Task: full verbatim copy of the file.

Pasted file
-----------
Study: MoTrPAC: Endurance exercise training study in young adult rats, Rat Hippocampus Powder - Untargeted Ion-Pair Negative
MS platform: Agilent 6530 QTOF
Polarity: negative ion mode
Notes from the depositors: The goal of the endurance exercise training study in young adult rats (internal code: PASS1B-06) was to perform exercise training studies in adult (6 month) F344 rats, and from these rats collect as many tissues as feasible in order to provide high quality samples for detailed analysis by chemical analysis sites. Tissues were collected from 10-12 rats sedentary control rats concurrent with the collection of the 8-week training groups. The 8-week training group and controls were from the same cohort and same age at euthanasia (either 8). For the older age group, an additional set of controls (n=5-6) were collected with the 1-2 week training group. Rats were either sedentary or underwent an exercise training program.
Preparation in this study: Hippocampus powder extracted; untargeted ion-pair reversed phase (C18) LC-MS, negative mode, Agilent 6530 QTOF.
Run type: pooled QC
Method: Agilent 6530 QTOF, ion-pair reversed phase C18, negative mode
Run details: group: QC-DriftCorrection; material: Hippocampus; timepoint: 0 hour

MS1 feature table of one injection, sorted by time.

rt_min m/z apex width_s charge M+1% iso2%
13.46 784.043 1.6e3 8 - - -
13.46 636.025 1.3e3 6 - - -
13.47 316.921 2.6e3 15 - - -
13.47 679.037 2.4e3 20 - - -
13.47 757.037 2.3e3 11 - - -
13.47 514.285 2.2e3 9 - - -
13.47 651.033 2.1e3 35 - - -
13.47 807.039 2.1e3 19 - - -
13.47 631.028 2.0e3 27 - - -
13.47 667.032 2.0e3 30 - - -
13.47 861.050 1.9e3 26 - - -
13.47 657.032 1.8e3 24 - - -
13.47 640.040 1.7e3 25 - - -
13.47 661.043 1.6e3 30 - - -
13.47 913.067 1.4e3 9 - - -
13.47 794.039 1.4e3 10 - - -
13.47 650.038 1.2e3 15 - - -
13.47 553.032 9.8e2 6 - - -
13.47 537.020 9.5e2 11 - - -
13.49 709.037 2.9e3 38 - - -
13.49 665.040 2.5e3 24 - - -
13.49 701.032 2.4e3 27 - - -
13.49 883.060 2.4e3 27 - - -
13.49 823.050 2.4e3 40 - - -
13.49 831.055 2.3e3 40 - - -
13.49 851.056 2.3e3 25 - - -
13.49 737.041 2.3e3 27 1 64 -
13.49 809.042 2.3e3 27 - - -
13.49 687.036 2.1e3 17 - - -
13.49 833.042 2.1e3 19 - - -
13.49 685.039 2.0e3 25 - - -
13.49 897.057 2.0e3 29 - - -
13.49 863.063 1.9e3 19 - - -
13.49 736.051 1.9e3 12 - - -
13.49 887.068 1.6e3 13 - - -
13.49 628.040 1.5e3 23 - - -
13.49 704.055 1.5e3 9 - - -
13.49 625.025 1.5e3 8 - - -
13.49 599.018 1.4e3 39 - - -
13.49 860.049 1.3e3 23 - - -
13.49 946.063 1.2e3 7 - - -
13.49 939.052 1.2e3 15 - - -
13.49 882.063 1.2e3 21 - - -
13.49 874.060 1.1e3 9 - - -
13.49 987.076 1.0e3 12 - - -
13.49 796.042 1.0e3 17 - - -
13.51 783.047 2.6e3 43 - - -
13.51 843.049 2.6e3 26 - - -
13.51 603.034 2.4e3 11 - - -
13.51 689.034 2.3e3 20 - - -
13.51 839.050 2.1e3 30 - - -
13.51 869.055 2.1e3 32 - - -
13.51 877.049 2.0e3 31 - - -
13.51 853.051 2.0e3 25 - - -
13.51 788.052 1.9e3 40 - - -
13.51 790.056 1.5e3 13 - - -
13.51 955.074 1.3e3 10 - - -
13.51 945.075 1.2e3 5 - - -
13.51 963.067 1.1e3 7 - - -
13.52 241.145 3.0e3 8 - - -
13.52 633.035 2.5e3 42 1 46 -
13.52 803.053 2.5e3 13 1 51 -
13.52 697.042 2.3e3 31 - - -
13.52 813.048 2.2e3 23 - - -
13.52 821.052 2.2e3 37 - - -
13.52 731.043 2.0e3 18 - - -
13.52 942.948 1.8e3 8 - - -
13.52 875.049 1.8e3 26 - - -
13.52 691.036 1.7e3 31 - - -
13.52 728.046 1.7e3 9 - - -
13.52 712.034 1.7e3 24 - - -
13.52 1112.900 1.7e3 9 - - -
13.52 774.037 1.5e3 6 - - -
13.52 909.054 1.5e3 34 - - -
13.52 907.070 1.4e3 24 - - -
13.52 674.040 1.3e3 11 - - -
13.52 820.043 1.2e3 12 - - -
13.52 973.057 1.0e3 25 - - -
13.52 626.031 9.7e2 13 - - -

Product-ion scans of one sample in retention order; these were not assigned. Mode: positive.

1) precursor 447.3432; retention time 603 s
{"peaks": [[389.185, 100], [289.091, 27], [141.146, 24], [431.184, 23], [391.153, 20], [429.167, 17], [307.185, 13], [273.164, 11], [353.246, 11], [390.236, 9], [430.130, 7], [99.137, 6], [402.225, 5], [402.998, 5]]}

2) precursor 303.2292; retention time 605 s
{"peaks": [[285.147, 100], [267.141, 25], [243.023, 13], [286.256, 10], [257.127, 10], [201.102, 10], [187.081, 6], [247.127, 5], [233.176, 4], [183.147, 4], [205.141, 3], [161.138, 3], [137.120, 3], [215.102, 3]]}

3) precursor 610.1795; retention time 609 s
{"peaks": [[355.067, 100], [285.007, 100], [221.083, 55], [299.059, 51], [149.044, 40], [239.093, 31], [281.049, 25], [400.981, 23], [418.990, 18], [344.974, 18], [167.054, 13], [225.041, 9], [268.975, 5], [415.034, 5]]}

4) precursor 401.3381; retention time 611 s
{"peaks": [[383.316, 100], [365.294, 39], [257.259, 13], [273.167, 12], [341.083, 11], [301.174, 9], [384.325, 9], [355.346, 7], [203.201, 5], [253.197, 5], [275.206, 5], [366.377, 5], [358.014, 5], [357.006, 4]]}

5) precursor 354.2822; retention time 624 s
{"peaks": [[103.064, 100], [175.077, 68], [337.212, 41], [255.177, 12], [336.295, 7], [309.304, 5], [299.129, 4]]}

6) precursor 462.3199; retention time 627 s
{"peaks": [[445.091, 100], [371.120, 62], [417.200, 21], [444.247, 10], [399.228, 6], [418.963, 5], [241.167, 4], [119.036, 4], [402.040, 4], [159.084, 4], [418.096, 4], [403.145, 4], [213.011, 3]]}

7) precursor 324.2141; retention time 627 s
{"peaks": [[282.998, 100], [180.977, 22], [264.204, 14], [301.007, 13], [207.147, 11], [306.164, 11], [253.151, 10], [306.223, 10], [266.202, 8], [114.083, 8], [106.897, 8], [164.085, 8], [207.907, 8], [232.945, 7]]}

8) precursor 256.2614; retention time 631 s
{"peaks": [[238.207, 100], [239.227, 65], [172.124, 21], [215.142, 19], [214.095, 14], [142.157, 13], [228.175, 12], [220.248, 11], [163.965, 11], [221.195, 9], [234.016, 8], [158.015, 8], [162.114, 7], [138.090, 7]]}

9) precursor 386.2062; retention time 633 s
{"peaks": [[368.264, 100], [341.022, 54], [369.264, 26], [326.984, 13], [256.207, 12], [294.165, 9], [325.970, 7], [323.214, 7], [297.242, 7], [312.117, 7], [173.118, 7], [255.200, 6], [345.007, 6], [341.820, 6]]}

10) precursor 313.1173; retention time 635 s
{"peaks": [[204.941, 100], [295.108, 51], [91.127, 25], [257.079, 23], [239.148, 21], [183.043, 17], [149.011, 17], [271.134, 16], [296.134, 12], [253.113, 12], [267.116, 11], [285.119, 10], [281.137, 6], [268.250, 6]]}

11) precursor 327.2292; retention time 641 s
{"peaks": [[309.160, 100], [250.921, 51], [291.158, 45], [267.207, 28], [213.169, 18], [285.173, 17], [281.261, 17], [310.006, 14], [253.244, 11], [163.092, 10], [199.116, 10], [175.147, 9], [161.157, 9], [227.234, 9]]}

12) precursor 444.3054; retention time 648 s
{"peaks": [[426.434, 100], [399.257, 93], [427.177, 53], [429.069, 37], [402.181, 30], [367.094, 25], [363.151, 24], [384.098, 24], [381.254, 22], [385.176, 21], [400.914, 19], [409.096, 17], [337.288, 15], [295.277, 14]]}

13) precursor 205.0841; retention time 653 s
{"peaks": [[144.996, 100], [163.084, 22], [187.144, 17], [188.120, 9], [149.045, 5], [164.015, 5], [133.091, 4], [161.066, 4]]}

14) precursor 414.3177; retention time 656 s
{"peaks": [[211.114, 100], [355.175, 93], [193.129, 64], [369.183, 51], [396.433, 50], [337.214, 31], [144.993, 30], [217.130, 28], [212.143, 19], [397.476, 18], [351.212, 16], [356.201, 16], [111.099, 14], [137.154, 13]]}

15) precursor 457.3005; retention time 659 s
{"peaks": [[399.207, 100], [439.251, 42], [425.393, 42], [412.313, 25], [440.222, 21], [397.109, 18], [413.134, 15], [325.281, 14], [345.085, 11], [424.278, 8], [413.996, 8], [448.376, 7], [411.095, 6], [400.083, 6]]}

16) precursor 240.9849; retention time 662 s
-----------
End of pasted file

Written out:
Study: MoTrPAC: Endurance exercise training study in young adult rats, Rat Hippocampus Powder - Untargeted Ion-Pair Negative
MS platform: Agilent 6530 QTOF
Polarity: negative ion mode
Notes from the depositors: The goal of the endurance exercise training study in young adult rats (internal code: PASS1B-06) was to perform exercise training studies in adult (6 month) F344 rats, and from these rats collect as many tissues as feasible in order to provide high quality samples for detailed analysis by chemical analysis sites. Tissues were collected from 10-12 rats sedentary control rats concurrent with the collection of the 8-week training groups. The 8-week training group and controls were from the same cohort and same age at euthanasia (either 8). For the older age group, an additional set of controls (n=5-6) were collected with the 1-2 week training group. Rats were either sedentary or underwent an exercise training program.
Preparation in this study: Hippocampus powder extracted; untargeted ion-pair reversed phase (C18) LC-MS, negative mode, Agilent 6530 QTOF.
Run type: pooled QC
Method: Agilent 6530 QTOF, ion-pair reversed phase C18, negative mode
Run details: group: QC-DriftCorrection; material: Hippocampus; timepoint: 0 hour

MS1 feature table of one injection, sorted by time.

rt_min m/z apex width_s charge M+1% iso2%
13.46 784.043 1.6e3 8 - - -
13.46 636.025 1.3e3 6 - - -
13.47 316.921 2.6e3 15 - - -
13.47 679.037 2.4e3 20 - - -
13.47 757.037 2.3e3 11 - - -
13.47 514.285 2.2e3 9 - - -
13.47 651.033 2.1e3 35 - - -
13.47 807.039 2.1e3 19 - - -
13.47 631.028 2.0e3 27 - - -
13.47 667.032 2.0e3 30 - - -
13.47 861.050 1.9e3 26 - - -
13.47 657.032 1.8e3 24 - - -
13.47 640.040 1.7e3 25 - - -
13.47 661.043 1.6e3 30 - - -
13.47 913.067 1.4e3 9 - - -
13.47 794.039 1.4e3 10 - - -
13.47 650.038 1.2e3 15 - - -
13.47 553.032 9.8e2 6 - - -
13.47 537.020 9.5e2 11 - - -
13.49 709.037 2.9e3 38 - - -
13.49 665.040 2.5e3 24 - - -
13.49 701.032 2.4e3 27 - - -
13.49 883.060 2.4e3 27 - - -
13.49 823.050 2.4e3 40 - - -
13.49 831.055 2.3e3 40 - - -
13.49 851.056 2.3e3 25 - - -
13.49 737.041 2.3e3 27 1 64 -
13.49 809.042 2.3e3 27 - - -
13.49 687.036 2.1e3 17 - - -
13.49 833.042 2.1e3 19 - - -
13.49 685.039 2.0e3 25 - - -
13.49 897.057 2.0e3 29 - - -
13.49 863.063 1.9e3 19 - - -
13.49 736.051 1.9e3 12 - - -
13.49 887.068 1.6e3 13 - - -
13.49 628.040 1.5e3 23 - - -
13.49 704.055 1.5e3 9 - - -
13.49 625.025 1.5e3 8 - - -
13.49 599.018 1.4e3 39 - - -
13.49 860.049 1.3e3 23 - - -
13.49 946.063 1.2e3 7 - - -
13.49 939.052 1.2e3 15 - - -
13.49 882.063 1.2e3 21 - - -
13.49 874.060 1.1e3 9 - - -
13.49 987.076 1.0e3 12 - - -
13.49 796.042 1.0e3 17 - - -
13.51 783.047 2.6e3 43 - - -
13.51 843.049 2.6e3 26 - - -
13.51 603.034 2.4e3 11 - - -
13.51 689.034 2.3e3 20 - - -
13.51 839.050 2.1e3 30 - - -
13.51 869.055 2.1e3 32 - - -
13.51 877.049 2.0e3 31 - - -
13.51 853.051 2.0e3 25 - - -
13.51 788.052 1.9e3 40 - - -
13.51 790.056 1.5e3 13 - - -
13.51 955.074 1.3e3 10 - - -
13.51 945.075 1.2e3 5 - - -
13.51 963.067 1.1e3 7 - - -
13.52 241.145 3.0e3 8 - - -
13.52 633.035 2.5e3 42 1 46 -
13.52 803.053 2.5e3 13 1 51 -
13.52 697.042 2.3e3 31 - - -
13.52 813.048 2.2e3 23 - - -
13.52 821.052 2.2e3 37 - - -
13.52 731.043 2.0e3 18 - - -
13.52 942.948 1.8e3 8 - - -
13.52 875.049 1.8e3 26 - - -
13.52 691.036 1.7e3 31 - - -
13.52 728.046 1.7e3 9 - - -
13.52 712.034 1.7e3 24 - - -
13.52 1112.900 1.7e3 9 - - -
13.52 774.037 1.5e3 6 - - -
13.52 909.054 1.5e3 34 - - -
13.52 907.070 1.4e3 24 - - -
13.52 674.040 1.3e3 11 - - -
13.52 820.043 1.2e3 12 - - -
13.52 973.057 1.0e3 25 - - -
13.52 626.031 9.7e2 13 - - -

Product-ion scans of one sample in retention order; these were not assigned. Mode: positive.

1) precursor 447.3432; retention time 603 s
{"peaks": [[389.185, 100], [289.091, 27], [141.146, 24], [431.184, 23], [391.153, 20], [429.167, 17], [307.185, 13], [273.164, 11], [353.246, 11], [390.236, 9], [430.130, 7], [99.137, 6], [402.225, 5], [402.998, 5]]}

2) precursor 303.2292; retention time 605 s
{"peaks": [[285.147, 100], [267.141, 25], [243.023, 13], [286.256, 10], [257.127, 10], [201.102, 10], [187.081, 6], [247.127, 5], [233.176, 4], [183.147, 4], [205.141, 3], [161.138, 3], [137.120, 3], [215.102, 3]]}

3) precursor 610.1795; retention time 609 s
{"peaks": [[355.067, 100], [285.007, 100], [221.083, 55], [299.059, 51], [149.044, 40], [239.093, 31], [281.049, 25], [400.981, 23], [418.990, 18], [344.974, 18], [167.054, 13], [225.041, 9], [268.975, 5], [415.034, 5]]}

4) precursor 401.3381; retention time 611 s
{"peaks": [[383.316, 100], [365.294, 39], [257.259, 13], [273.167, 12], [341.083, 11], [301.174, 9], [384.325, 9], [355.346, 7], [203.201, 5], [253.197, 5], [275.206, 5], [366.377, 5], [358.014, 5], [357.006, 4]]}

5) precursor 354.2822; retention time 624 s
{"peaks": [[103.064, 100], [175.077, 68], [337.212, 41], [255.177, 12], [336.295, 7], [309.304, 5], [299.129, 4]]}

6) precursor 462.3199; retention time 627 s
{"peaks": [[445.091, 100], [371.120, 62], [417.200, 21], [444.247, 10], [399.228, 6], [418.963, 5], [241.167, 4], [119.036, 4], [402.040, 4], [159.084, 4], [418.096, 4], [403.145, 4], [213.011, 3]]}

7) precursor 324.2141; retention time 627 s
{"peaks": [[282.998, 100], [180.977, 22], [264.204, 14], [301.007, 13], [207.147, 11], [306.164, 11], [253.151, 10], [306.223, 10], [266.202, 8], [114.083, 8], [106.897, 8], [164.085, 8], [207.907, 8], [232.945, 7]]}

8) precursor 256.2614; retention time 631 s
{"peaks": [[238.207, 100], [239.227, 65], [172.124, 21], [215.142, 19], [214.095, 14], [142.157, 13], [228.175, 12], [220.248, 11], [163.965, 11], [221.195, 9], [234.016, 8], [158.015, 8], [162.114, 7], [138.090, 7]]}

9) precursor 386.2062; retention time 633 s
{"peaks": [[368.264, 100], [341.022, 54], [369.264, 26], [326.984, 13], [256.207, 12], [294.165, 9], [325.970, 7], [323.214, 7], [297.242, 7], [312.117, 7], [173.118, 7], [255.200, 6], [345.007, 6], [341.820, 6]]}

10) precursor 313.1173; retention time 635 s
{"peaks": [[204.941, 100], [295.108, 51], [91.127, 25], [257.079, 23], [239.148, 21], [183.043, 17], [149.011, 17], [271.134, 16], [296.134, 12], [253.113, 12], [267.116, 11], [285.119, 10], [281.137, 6], [268.250, 6]]}

11) precursor 327.2292; retention time 641 s
{"peaks": [[309.160, 100], [250.921, 51], [291.158, 45], [267.207, 28], [213.169, 18], [285.173, 17], [281.261, 17], [310.006, 14], [253.244, 11], [163.092, 10], [199.116, 10], [175.147, 9], [161.157, 9], [227.234, 9]]}

12) precursor 444.3054; retention time 648 s
{"peaks": [[426.434, 100], [399.257, 93], [427.177, 53], [429.069, 37], [402.181, 30], [367.094, 25], [363.151, 24], [384.098, 24], [381.254, 22], [385.176, 21], [400.914, 19], [409.096, 17], [337.288, 15], [295.277, 14]]}

13) precursor 205.0841; retention time 653 s
{"peaks": [[144.996, 100], [163.084, 22], [187.144, 17], [188.120, 9], [149.045, 5], [164.015, 5], [133.091, 4], [161.066, 4]]}

14) precursor 414.3177; retention time 656 s
{"peaks": [[211.114, 100], [355.175, 93], [193.129, 64], [369.183, 51], [396.433, 50], [337.214, 31], [144.993, 30], [217.130, 28], [212.143, 19], [397.476, 18], [351.212, 16], [356.201, 16], [111.099, 14], [137.154, 13]]}

15) precursor 457.3005; retention time 659 s
{"peaks": [[399.207, 100], [439.251, 42], [425.393, 42], [412.313, 25], [440.222, 21], [397.109, 18], [413.134, 15], [325.281, 14], [345.085, 11], [424.278, 8], [413.996, 8], [448.376, 7], [411.095, 6], [400.083, 6]]}

16) precursor 240.9849; retention time 662 s